This event is hosted by the Monmouth and Ocean County Unit.
New to a Unit event? NASW-NJ has 12 volunteer-led, county-based Units that hold regional events around the state of New Jersey for members in that area. (However due to the public health emergency, Unit events will be held virtually until further notice!) These events are planned and coordinated by an appointed volunteer Chair and Co-Chair, as well as a Regional Representative from NASW-NJ’s Board of Directors. The Monmouth/Ocean Unit Chair is Jeanne Koller, PhD, MSW, LCSW (firstname.lastname@example.org), and the Central Regional Representative is Caelin McCallum, MSW (email@example.com)
Unit events are a fun, informative way to grow your network near your home or workplace. These events are one of the many benefits of NASW-NJ membership, but we do invite all mental health professional to join us at this meeting. Learn more about our Units here.
Social Work's Own Reckoning in 2021: A Talk on the Unrecognized Income Inequality
& Systemic Racism within the Social Work Profession
Date: Wednesday, April 28th from 6-7:00pm
Zoom login information will be emailed to you once you register.
Speaker: Steve Burghardt, PhD, MSW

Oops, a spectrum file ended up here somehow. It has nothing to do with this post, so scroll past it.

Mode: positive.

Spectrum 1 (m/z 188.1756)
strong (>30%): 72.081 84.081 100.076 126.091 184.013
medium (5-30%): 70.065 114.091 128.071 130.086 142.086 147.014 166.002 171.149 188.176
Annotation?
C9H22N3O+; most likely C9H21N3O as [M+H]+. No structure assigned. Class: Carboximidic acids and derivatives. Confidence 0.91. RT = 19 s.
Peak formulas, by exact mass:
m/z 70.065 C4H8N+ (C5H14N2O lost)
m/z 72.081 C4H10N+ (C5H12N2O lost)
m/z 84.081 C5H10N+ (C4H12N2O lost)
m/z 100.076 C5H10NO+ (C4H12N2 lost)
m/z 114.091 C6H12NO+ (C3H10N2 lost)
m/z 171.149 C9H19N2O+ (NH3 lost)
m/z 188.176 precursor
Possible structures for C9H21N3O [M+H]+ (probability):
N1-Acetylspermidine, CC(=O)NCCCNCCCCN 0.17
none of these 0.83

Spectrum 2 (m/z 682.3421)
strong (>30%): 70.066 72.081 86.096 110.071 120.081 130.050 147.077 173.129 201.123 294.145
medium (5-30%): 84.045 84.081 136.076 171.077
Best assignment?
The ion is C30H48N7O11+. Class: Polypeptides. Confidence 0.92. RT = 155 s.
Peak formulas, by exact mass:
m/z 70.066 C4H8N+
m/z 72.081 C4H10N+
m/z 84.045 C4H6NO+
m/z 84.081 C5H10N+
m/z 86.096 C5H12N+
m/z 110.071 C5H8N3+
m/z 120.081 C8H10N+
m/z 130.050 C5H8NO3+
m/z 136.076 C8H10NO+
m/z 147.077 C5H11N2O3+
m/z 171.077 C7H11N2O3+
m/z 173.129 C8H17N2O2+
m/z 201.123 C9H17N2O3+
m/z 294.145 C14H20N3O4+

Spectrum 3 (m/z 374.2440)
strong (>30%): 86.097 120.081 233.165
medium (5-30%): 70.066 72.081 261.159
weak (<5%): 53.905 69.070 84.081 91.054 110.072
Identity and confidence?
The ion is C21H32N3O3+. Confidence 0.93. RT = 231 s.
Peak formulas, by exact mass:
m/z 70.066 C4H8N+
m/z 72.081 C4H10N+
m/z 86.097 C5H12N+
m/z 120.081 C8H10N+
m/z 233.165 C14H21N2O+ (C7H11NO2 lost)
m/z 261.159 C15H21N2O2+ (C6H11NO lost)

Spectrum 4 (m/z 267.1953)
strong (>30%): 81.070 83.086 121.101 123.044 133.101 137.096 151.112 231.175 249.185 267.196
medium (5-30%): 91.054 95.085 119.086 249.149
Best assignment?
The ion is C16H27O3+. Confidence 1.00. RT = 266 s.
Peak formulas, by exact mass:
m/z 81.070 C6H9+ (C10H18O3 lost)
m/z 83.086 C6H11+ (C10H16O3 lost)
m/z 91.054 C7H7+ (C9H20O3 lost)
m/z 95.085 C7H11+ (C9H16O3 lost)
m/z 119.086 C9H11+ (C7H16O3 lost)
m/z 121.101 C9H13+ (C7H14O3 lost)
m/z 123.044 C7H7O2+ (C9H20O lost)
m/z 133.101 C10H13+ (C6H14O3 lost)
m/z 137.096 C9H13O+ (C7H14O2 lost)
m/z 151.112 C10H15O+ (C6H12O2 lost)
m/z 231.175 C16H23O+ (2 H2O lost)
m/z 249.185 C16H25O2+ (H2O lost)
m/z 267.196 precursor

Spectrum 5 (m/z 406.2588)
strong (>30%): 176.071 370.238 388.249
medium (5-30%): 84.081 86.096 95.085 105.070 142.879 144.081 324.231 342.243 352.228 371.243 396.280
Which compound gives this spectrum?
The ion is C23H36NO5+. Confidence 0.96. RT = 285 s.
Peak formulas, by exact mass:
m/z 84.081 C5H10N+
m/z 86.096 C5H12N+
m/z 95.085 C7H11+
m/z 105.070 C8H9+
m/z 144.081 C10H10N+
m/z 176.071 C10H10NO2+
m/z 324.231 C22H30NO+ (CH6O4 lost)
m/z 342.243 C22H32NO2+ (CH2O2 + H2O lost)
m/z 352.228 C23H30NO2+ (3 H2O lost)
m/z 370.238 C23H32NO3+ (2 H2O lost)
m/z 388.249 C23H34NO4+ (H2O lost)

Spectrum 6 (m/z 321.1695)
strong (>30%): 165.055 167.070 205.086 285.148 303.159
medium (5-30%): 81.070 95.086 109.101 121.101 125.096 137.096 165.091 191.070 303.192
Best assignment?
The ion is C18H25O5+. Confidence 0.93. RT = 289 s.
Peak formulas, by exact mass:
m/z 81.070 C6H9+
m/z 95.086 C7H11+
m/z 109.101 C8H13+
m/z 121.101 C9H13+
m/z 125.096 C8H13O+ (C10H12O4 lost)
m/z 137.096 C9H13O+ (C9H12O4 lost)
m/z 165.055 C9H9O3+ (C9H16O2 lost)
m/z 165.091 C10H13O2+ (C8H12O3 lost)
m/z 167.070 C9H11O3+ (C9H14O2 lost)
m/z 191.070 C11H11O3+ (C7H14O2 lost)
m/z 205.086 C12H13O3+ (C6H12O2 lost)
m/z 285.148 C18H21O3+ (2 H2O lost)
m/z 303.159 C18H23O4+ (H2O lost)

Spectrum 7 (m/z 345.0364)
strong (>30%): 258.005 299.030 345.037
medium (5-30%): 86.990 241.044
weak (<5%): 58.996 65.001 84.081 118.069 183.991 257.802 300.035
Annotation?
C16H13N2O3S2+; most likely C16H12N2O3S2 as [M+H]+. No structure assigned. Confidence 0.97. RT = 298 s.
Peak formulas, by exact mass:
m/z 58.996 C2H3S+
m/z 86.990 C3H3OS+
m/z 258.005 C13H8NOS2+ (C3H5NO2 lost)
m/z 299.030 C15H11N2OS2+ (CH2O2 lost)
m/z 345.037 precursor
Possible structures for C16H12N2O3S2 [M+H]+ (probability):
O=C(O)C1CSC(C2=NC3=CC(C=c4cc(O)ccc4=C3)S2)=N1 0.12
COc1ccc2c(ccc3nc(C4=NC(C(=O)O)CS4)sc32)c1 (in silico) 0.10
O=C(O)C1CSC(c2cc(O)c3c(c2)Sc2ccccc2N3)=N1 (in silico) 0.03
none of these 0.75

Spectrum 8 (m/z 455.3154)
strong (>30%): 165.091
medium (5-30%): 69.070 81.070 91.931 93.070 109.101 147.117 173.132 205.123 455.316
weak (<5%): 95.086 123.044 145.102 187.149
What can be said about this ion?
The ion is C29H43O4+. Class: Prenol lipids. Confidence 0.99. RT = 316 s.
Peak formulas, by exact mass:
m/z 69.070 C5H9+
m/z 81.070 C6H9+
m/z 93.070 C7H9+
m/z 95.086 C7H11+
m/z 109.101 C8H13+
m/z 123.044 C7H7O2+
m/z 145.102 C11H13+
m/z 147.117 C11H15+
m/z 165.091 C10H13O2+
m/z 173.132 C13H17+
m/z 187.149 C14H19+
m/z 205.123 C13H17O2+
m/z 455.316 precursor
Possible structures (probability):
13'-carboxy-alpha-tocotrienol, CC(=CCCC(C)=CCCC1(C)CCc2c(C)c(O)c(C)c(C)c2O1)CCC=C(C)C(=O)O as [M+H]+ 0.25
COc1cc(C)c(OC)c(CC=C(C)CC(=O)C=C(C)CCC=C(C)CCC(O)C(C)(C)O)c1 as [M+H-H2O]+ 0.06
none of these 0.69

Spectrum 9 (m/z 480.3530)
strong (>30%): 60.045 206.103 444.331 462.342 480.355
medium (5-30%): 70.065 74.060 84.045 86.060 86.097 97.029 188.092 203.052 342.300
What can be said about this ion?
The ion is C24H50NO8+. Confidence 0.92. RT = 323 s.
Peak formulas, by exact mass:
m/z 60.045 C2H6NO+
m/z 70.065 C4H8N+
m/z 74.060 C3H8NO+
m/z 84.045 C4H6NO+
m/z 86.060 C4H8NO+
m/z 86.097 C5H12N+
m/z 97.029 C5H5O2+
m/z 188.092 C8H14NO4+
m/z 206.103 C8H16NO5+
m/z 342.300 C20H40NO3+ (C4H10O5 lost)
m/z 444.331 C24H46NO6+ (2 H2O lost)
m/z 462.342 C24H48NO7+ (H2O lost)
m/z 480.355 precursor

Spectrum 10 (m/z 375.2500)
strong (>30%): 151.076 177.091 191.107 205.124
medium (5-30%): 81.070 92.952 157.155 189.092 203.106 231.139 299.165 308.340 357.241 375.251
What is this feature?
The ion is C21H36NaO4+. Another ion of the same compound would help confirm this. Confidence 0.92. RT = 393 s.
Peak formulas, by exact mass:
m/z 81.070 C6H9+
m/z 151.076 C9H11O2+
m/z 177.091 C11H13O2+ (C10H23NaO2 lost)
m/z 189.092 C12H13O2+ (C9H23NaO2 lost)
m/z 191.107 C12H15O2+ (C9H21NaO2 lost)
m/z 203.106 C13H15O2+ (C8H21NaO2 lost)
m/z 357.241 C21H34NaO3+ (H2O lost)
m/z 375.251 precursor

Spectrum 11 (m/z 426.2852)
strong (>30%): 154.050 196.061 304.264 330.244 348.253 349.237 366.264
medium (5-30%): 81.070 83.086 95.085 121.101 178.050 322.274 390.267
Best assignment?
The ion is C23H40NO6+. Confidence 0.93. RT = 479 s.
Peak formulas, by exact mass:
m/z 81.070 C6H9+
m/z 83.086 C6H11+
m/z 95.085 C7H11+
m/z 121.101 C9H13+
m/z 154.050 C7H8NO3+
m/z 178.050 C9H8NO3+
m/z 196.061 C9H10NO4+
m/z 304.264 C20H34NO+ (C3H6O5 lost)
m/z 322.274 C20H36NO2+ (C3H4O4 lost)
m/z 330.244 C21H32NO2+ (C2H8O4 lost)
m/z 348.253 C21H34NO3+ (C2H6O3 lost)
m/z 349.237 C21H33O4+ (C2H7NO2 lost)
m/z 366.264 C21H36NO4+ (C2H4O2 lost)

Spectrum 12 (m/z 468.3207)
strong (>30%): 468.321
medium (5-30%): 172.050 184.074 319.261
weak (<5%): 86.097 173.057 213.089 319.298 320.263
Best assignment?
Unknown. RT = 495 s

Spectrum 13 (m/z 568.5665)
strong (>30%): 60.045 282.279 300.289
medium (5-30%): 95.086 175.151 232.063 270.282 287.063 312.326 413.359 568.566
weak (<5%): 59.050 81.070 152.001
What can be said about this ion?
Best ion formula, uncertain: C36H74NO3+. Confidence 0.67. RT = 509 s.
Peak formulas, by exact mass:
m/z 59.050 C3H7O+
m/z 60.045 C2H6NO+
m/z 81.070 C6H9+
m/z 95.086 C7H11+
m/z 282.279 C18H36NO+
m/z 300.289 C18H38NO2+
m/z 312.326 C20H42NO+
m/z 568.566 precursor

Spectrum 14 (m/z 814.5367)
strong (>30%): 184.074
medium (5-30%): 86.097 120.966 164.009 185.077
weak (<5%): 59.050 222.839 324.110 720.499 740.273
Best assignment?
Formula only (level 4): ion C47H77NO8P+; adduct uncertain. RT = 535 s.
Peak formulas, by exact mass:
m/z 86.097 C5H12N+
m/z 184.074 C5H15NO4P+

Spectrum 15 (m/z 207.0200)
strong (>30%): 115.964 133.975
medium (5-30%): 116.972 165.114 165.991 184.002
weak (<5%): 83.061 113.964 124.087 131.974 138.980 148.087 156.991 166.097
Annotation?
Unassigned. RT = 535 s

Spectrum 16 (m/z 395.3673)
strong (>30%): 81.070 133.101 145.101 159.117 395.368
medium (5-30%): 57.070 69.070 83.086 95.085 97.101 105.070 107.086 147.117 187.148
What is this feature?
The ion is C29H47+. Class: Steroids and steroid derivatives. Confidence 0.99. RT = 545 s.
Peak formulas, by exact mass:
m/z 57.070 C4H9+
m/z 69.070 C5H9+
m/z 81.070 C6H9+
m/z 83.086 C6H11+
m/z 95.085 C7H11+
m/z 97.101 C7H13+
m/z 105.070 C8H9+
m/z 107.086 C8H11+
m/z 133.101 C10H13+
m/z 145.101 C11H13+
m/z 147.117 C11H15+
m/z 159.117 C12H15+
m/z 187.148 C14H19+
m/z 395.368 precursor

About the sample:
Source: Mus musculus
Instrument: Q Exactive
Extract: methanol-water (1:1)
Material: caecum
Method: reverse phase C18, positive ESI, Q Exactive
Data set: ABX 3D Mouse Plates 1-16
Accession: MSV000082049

The talk on April 28th will be based on Steve Burghardt's "The End of Social Work: A Defense of the Social Worker in Times of Transformation." (Cognella, 2020) His work explores the deeply flawed status quo of the social work profession. Its message is clear: it is not acceptable for social workers to labor under intolerable working conditions and financial strain because they work with the poor and oppressed.
Steve Burghardt will address why social workers no longer have the income and status once shared with nurses and teachers. He will analyze the leadership failures that cause social workers to be blamed for not ending poverty yet expected to handle burnout through self-care rather than collective action. He looks beyond nostrums of social justice to the indifference to systemic racism in the profession’s journals and programs and explores the damage caused by substituting individuated measures of unvalidated competencies for grounded wisdom in practice. It is thus no accident that a profession committing to “care for everyone” undermines the herculean work that so many social workers do on behalf of the poor, marginalized, and oppressed.
Situating the work in the crises of 2020, Burghardt ends with a proposed call to action directed at a transformed profession. Such a campaign would be situated within the national struggles for racial justice, climate change, and economic equality so that social work and social workers regain their legitimacy as authentic advocates fighting alongside the poor and oppressed—and doing so for themselves as well.
Steve Burghardt, M.S.W., Ph.D. is a professor of social work at Silberman School of Social Work at Hunter College-CUNY. He is the author or co-author of numerous articles and over ten books. His work as a consultant, trainer, and executive coach in the public and nonprofit sectors led him to a deep appreciation and respect for the committed work of frontline, as well as executive, staff for their unyielding commitments to those with whom they work especially the poor, marginalized, and oppressed.